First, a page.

I just want to be able to "start from scratch" or "start from a clean OS" as often and as quickly as possible. Right now that means keeping a clean VirtualBox install always handy. But it's so slow, and the host OS is the same as the guest OS. I feel that's just silly. I don't think I should have to do what I'm doing. There MUST be a better way. I'm just not sure what it is :(

Thank you for your help though! I can see you know what you're doing. :)

SL00b 03-10-2011 04:34 PM

Well, the angle I'm coming from with isn't so much "log in as the right user" as it is "mount the right filesystem/s."

Virtualization CAN come into the picture here, like this:

1) Set up your virtual machine (VM) environment (don't ask me which one, because I deal with commercial stuff, and commercial = expensive... I think Xen will do what you want, though).

2) Create a virtual disk, attach it to your first virtual server instance, and do a fresh Linux installation.

3) Get everything up and running the way you want it for all of your environments... hardware, networking, user ids, etc.

4) Shut it down and copy it. This becomes your "gold copy." Now you never have to start all over again.

5) Attach your new virtual disk to the virtual server instance, and boot up.

6) Install whatever products you want specific to that copy of the OS.

7) Shutdown, detach storage, copy the gold copy, attach storage, boot, install products, rinse, repeat.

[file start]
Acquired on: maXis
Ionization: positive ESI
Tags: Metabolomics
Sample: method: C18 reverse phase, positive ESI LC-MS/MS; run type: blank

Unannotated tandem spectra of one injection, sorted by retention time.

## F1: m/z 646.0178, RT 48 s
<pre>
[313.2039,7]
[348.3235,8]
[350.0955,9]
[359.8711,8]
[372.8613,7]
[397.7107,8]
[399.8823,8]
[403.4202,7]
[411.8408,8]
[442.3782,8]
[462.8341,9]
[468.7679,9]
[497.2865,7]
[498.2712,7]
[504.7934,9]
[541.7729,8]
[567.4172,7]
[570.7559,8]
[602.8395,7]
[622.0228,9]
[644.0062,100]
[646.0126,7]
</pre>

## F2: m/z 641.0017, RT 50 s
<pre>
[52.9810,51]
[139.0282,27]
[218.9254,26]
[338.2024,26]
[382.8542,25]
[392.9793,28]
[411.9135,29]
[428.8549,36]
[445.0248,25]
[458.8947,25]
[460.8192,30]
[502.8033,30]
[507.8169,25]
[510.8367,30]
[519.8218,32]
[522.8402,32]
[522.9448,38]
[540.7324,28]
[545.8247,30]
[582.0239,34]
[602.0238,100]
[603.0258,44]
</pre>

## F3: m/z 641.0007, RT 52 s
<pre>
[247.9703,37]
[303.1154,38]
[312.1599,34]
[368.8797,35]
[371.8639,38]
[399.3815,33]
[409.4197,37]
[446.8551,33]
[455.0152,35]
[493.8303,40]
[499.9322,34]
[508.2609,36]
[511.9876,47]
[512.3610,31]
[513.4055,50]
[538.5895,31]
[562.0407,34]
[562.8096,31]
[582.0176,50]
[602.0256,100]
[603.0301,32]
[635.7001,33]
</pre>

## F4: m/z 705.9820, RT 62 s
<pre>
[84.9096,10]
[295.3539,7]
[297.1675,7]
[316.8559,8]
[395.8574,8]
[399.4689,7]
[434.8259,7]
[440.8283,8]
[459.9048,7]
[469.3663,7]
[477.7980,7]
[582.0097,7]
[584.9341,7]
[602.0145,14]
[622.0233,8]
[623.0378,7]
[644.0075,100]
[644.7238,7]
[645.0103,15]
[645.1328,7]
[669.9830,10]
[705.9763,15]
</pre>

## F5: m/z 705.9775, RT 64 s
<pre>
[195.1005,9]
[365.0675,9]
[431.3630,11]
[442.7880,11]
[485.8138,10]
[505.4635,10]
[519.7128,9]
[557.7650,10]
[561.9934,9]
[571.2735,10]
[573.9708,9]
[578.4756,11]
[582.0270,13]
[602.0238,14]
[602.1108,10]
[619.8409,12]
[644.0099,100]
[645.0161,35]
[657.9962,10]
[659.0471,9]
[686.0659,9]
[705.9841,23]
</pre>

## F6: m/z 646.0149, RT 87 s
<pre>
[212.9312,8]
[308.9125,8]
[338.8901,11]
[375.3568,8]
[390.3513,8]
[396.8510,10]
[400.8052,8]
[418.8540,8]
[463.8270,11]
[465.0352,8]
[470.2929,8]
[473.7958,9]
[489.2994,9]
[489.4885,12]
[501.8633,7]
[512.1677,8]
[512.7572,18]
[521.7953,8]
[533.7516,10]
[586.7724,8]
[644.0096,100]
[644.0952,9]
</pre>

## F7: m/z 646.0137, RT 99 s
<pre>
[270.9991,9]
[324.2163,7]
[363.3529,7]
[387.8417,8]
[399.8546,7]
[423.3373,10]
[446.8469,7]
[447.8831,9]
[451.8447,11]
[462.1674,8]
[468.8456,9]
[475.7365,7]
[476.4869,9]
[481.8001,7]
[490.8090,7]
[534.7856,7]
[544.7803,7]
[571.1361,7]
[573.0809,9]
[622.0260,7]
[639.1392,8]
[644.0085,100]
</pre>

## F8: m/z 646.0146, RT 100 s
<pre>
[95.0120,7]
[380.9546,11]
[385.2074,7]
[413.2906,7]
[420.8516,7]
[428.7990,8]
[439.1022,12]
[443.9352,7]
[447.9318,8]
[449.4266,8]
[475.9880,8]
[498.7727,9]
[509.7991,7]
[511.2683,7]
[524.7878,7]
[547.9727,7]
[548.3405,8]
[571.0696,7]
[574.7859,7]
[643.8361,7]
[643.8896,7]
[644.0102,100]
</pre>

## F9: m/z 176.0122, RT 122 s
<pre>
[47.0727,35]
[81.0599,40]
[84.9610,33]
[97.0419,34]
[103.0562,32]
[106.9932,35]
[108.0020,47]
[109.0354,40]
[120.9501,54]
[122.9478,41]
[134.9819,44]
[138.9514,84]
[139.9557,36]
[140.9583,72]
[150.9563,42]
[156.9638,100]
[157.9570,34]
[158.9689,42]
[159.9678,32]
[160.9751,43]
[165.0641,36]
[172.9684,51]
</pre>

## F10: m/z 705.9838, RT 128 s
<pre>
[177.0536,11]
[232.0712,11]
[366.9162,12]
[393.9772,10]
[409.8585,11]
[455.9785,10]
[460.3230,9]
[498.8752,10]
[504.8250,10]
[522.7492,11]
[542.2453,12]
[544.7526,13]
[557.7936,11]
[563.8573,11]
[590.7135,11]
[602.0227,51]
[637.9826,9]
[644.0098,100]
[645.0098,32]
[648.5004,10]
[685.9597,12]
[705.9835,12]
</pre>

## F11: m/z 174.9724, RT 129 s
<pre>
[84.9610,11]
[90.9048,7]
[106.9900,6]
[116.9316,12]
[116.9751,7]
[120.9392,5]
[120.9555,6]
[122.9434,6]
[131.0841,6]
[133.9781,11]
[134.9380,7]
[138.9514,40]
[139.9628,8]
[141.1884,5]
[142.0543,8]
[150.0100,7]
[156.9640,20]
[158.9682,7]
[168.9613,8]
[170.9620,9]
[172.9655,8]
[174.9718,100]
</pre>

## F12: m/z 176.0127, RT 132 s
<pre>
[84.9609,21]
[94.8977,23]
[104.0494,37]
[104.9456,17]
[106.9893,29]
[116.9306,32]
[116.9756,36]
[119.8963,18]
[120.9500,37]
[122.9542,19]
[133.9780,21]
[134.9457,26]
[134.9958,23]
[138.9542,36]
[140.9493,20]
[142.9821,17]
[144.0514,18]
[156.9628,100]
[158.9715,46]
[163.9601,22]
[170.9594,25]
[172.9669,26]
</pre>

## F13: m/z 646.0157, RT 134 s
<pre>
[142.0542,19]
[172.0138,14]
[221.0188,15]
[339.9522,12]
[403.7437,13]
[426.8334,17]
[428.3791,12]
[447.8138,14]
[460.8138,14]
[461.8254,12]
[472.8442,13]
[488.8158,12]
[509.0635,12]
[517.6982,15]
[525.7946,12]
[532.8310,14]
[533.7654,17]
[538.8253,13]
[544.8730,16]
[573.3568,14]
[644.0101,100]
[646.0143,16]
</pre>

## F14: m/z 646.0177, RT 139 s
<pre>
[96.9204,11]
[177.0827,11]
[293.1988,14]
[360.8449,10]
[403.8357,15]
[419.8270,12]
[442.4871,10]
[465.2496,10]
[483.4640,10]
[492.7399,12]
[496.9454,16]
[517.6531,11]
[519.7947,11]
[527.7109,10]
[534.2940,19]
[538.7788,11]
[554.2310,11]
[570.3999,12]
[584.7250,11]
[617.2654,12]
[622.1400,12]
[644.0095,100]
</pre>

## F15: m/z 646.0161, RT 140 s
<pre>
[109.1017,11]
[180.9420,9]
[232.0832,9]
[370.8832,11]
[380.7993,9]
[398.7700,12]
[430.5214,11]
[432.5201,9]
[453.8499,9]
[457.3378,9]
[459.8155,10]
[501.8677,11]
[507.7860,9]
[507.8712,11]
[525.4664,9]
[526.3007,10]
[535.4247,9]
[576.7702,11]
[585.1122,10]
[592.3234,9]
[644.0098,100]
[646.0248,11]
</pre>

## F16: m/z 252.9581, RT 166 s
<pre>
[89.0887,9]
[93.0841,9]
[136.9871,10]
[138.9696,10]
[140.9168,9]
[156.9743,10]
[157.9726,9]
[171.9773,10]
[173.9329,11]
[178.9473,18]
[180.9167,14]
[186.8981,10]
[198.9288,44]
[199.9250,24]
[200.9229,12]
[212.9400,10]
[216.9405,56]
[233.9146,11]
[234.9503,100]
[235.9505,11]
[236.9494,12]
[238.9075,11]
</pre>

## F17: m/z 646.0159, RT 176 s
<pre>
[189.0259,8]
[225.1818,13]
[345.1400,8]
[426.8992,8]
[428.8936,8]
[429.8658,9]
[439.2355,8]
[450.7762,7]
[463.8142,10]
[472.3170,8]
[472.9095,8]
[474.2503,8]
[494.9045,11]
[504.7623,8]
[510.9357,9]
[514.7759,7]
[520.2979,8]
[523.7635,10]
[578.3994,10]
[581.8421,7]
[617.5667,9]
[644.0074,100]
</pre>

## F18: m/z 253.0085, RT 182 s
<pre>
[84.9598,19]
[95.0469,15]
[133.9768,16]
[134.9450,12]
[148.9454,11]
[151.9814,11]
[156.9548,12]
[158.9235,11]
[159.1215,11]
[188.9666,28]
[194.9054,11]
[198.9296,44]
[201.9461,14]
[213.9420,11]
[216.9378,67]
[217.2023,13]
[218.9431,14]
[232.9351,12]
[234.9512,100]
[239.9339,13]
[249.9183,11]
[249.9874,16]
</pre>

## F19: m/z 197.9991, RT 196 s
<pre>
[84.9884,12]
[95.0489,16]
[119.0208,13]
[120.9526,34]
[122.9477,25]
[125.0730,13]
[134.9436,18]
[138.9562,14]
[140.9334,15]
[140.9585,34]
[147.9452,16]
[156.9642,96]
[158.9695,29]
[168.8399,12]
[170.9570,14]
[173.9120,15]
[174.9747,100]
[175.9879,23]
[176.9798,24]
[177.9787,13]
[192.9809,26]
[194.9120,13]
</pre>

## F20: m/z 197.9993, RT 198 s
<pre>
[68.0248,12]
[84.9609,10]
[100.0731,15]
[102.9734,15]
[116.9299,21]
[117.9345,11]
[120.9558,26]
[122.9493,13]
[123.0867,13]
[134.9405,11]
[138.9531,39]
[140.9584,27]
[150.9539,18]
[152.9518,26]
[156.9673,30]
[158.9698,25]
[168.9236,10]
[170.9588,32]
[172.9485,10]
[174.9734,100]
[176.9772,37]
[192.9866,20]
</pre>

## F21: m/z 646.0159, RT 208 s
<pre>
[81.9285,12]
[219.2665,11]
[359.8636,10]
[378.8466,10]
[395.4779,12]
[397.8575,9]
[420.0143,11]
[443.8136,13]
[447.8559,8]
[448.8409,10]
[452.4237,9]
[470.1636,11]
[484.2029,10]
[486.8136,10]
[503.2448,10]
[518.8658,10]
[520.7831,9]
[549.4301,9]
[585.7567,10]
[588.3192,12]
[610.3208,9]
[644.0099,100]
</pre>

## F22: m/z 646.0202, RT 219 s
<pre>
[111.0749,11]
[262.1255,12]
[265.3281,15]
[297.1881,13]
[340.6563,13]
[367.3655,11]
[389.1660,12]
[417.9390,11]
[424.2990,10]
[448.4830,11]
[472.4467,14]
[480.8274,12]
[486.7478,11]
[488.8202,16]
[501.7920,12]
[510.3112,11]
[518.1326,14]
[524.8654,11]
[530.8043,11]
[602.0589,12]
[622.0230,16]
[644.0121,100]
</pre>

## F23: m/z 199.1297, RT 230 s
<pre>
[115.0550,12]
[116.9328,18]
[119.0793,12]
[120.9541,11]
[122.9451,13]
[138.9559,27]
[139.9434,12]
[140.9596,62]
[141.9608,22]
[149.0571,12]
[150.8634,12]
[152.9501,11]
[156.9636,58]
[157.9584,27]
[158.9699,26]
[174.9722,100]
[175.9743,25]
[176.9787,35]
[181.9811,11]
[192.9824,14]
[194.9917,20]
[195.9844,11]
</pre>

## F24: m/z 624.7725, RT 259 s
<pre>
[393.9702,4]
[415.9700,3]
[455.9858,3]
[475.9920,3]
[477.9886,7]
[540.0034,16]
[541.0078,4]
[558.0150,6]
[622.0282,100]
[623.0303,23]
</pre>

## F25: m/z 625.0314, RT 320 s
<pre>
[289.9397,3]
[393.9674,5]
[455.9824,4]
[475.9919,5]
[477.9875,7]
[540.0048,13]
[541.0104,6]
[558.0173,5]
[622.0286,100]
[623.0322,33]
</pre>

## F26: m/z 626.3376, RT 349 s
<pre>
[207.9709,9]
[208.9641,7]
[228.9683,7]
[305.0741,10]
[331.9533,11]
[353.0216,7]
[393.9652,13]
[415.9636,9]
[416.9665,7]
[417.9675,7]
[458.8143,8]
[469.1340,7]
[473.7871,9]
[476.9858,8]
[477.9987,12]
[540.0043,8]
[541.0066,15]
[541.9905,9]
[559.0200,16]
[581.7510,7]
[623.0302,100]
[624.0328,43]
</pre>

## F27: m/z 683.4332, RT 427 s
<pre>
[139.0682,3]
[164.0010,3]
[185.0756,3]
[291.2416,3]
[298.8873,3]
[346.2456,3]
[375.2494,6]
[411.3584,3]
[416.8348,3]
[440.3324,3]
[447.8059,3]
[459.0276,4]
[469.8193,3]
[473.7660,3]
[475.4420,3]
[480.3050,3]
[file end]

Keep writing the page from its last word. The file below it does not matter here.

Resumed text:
This gives you multiple server images that can be created/discarded/used/switched out at will. All of this assumes you're going to keep your Linux images fairly compact and/or you've got plenty of disk to spare. If you start running into storage issues, one thing you could look at is whether you've got some data files you want to have available across multiple images. Your home directory might be the first thing you want to do this with, but there could be more if you're playing around with databases, etc. You could create a disk for those, and mount it in the mount table for all those images that need it. Thus, you might have Disk0 that contains the system filesystems (root, opt, var, etc, etc.) and Disk1 that contains /home... Disk0 gets swapped out when you want to run another image, but Disk1 gets left alone.

It's possible to do this without a VM layer, but it gets to be a much bigger pain in the ass, so the more often you're going to want to swap out system images, the more you're going to want to virtualize. Another benefit to virtualization is that you can run multiple server instances at once, though this assumes you've got enough hardware to power it all.

To do it without a VM, look at doing the same sort of concept in a multi-boot configuration.

newbienumberabillion 03-10-2011 06:51 PM

Thanks for the help, SL00b :) I looked at Xen, but my cpu doesn't seem to be compatible. I also looked at KVM, but it seems it's mainly for non-graphical servers. The whole virtual machine route is really what I'm trying to move away from (I've been doing VirtualBox), but if it's the only way to go, I guess I have no choice.

Thanks again for the help!

SL00b 03-11-2011 09:11 AM

Well, as I said, you can always go multi-boot as another option.

Good luck.